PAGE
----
Challenger Kevin Acklin accused Mayor Luke Ravenstahl of having improper ties to an influential businessman as the mayoral campaign took a sharply acrimonious turn as it entered its final weeks.
Mr. Ravenstahl rejected Mr. Acklin's charge that he had lied about his relationship with the businessman, John Verbanac, when he said he had no formal role in his administration.
After the campaign's second televised debate, the Acklin campaign sought to buttress its accusation with the release of an extensive sheaf of e-mails between Mr. Verbanac and various members of the Ravenstahl administration. The independent candidate contended that the e-mails were evidence of "outright corruption" within the administration.
Mr. Ravenstahl countered that while Mr. Verbanac was a friend, he had never taken any campaign contributions from the businessman nor had he allowed him any undue influence in his decisions.
The exchange and its aftermath largely overshadowed a fairly substantive debate in which Franco Dok Harris, another independent mayoral candidate, also criticized the mayor on issues ranging from his tax proposals to the state of his relations with lawmakers in Harrisburg.
Through the opening moments of the hour-long debate, taped yesterday afternoon at the WTAE-TV studios, the forum followed a familiar route for a mayor's race, with questions about neighborhood development, public safety, the city budget and city-county consolidation. Then panelist and station anchor Wendy Bell asked how Pittsburghers could trust the candidates, given the recent string of well-publicized ethical lapses of political figures nationwide.
Mr. Acklin had set the stage for the renewed attack in a previous debate last week on KDKA, when he asked Mr. Ravenstahl to identify Mr. Verbanac and another businessman, Ed Grattan, and explain their roles in his administration. The mayor said then that they were friends but played no formal role in his administration.
Yesterday, Mr. Acklin -- standing at the mayor's far right, with Mr. Harris between them -- renewed the line of questioning.
"Our campaign has come into receipt of very specific documents and e-mails that prove that Mr. Verbanac has had a very intimate relationship with your administration," Mr. Acklin said to the mayor.
"He has written your speeches. He literally puts words into your mouth. He's called the shots on who you hire and fire. He advises you on city policies and developments. . ... It is very clear, Mr. Ravenstahl, that you lied to the people of this city on Saturday."
The mayor responded, "Your accusations are wrong, they're inappropriate and I think it shows the level to which apparently this campaign is going to go over the next couple of weeks, bringing private citizens into conversations, making accusations that are false like Kevin just did. ... I would just advise Mr. Acklin to be very, very careful."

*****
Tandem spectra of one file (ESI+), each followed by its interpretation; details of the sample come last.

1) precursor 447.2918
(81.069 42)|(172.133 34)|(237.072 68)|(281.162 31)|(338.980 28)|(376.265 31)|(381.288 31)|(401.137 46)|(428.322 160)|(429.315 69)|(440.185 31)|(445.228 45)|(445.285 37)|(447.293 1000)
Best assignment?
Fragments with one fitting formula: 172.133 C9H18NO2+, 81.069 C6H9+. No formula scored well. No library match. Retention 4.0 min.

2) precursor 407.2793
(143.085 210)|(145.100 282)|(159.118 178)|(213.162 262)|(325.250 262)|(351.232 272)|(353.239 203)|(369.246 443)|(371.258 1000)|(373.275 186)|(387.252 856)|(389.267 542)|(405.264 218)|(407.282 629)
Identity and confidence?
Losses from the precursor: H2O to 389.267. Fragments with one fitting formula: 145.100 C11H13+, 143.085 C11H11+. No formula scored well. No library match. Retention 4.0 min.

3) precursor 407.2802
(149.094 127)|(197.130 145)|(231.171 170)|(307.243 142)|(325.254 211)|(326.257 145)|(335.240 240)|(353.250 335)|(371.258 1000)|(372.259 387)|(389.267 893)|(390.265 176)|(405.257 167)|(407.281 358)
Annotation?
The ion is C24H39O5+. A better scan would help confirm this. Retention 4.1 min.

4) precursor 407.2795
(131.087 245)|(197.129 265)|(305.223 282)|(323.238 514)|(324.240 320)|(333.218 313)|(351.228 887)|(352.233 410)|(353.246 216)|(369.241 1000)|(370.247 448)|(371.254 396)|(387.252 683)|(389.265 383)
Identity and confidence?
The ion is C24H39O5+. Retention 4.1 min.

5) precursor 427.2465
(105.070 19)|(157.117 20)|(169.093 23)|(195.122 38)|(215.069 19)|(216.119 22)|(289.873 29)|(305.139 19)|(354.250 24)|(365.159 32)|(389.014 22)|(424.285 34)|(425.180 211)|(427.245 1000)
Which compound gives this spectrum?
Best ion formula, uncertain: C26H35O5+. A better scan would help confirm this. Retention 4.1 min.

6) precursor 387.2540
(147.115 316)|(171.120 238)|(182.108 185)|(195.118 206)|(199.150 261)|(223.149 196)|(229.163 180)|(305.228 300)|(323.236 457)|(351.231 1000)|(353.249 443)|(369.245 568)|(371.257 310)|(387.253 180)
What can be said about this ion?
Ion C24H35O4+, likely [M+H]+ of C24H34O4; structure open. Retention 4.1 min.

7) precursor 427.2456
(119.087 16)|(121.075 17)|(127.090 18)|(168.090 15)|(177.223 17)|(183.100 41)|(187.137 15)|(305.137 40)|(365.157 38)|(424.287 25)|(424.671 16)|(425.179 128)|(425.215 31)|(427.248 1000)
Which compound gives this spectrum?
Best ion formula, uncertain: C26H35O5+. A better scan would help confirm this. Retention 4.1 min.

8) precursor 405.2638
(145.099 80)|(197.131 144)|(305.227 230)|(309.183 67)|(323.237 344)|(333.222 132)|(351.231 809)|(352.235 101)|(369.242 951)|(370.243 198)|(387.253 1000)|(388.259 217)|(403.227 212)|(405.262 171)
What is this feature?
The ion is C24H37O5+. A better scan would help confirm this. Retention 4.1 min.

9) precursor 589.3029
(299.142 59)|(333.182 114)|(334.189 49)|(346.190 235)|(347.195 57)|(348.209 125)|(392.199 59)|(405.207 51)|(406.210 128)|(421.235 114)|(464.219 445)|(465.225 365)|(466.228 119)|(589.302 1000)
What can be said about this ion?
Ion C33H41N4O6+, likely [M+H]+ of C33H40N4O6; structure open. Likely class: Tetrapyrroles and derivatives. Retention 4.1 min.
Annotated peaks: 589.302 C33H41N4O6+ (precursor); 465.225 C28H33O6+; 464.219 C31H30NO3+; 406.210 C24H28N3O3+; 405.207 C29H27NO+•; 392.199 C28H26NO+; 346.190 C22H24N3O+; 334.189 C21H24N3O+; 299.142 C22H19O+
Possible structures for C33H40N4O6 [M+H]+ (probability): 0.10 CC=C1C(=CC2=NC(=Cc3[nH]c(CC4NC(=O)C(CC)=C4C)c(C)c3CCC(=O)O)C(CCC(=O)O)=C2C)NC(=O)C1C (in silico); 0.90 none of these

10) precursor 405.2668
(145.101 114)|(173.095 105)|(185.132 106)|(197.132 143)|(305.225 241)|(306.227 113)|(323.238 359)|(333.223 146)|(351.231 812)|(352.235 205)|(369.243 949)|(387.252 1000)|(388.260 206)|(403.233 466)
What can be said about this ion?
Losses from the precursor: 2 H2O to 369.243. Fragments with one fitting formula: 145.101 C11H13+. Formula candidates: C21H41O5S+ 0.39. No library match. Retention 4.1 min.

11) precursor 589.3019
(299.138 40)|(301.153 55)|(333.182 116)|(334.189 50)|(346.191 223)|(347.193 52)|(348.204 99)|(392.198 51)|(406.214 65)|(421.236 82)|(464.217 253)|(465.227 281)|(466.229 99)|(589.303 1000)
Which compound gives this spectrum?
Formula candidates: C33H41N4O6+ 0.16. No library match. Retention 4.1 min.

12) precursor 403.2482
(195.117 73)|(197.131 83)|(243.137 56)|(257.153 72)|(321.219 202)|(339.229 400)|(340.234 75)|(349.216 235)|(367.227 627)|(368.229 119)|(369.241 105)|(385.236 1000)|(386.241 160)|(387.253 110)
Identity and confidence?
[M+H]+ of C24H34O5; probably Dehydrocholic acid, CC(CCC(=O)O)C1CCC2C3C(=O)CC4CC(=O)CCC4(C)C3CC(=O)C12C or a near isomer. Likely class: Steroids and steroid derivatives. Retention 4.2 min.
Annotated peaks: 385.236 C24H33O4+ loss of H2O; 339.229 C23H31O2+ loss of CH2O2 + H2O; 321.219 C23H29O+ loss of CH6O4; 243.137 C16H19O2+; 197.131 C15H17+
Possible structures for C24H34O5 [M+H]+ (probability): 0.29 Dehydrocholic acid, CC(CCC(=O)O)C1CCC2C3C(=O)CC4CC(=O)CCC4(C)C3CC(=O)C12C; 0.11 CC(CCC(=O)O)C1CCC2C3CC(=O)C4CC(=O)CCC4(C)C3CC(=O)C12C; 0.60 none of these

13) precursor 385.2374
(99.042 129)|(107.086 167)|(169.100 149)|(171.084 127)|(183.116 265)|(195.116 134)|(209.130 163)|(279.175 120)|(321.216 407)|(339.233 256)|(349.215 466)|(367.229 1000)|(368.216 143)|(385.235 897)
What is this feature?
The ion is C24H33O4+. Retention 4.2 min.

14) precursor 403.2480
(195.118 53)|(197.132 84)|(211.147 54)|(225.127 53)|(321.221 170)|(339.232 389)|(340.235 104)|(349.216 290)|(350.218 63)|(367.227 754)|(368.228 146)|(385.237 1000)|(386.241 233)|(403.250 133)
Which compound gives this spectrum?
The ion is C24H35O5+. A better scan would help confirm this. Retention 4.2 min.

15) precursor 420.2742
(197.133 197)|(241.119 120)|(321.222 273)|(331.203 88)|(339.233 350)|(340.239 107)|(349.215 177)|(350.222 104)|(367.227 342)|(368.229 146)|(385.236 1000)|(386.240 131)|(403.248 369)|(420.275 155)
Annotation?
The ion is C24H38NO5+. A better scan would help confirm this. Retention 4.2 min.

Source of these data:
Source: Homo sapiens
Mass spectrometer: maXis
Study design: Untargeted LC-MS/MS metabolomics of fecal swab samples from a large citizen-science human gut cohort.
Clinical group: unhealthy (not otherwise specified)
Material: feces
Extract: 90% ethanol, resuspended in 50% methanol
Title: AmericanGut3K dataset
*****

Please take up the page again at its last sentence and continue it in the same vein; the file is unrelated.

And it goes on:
Mr. Ravenstahl observed that he "wasn't ready to be mayor" when he took office after Bob O'Connor's death in 2006, "but I am right now."
Mr. Verbanac worked on Mr. O'Connor's 2005 mayoral campaign and was an aide to Republican Sens. John Heinz and Rick Santorum. Mr. Grattan is a consultant who worked to bring former President Bill Clinton into town for a Ravenstahl fundraiser in late 2008. He is the brother of former city Fraternal Order of Police President Gene Grattan.
The Acklin campaign said the e-mails were leaked by "a former high-ranking official in the Ravenstahl administration," whom they refused to identify. The campaign said they received the documents after the KDKA debate aired Saturday.
Andy Gastmeyer, Mr. Acklin's press secretary, said the documents had been turned over to the FBI.
The Acklin release included numerous e-mails in which Mr. Verbanac weighed in on issues ranging from personnel to development issues to the content of the mayor's first campaign announcement speech. They did demonstrate extensive contacts with the administration. They did not appear to provide specific evidence of how the businessman may have profited from those ties.
The most significant development issues involved two instances in which Mr. Verbanac worked as an adviser to Forest City Enterprises -- the battle over the award of Pittsburgh's casino license and the selection of a lead developer for the former LTV site in Hazelwood.
In a subsequent telephone interview, Mr. Verbanac noted that his position had not prevailed on either one of those. Forest City was not selected for the LTV development and its preferred casino applicant was rejected in favor of the Detroit businessman Don Barden.
And Mr. Ravenstahl pointed out that, contrary to Mr. Verbanac's wishes, he had supported yet another unsuccessful casino applicant, Isle of Capri. The license decision was not the city's but that of the state's Gaming Control Board, although Mr. Ravenstahl, like many politicians cross the state, was vocal on his preference among the bidders.
The e-mails include several in which Mr. Verbanac urges the mayor to place his own stamp on the administration's department heads and other personnel.
While reporters shuttled between the mayor and Mr. Acklin, Mr. Harris, who turned in a solid debate performance, was largely ignored by the media.
The next and final debate is scheduled to be taped at WPXI-TV on Oct. 29.
Rich Lord and Timothy McNulty contributed. Politics Editor James O'Toole can be reached at firstname.lastname@example.org or 412-263-1562.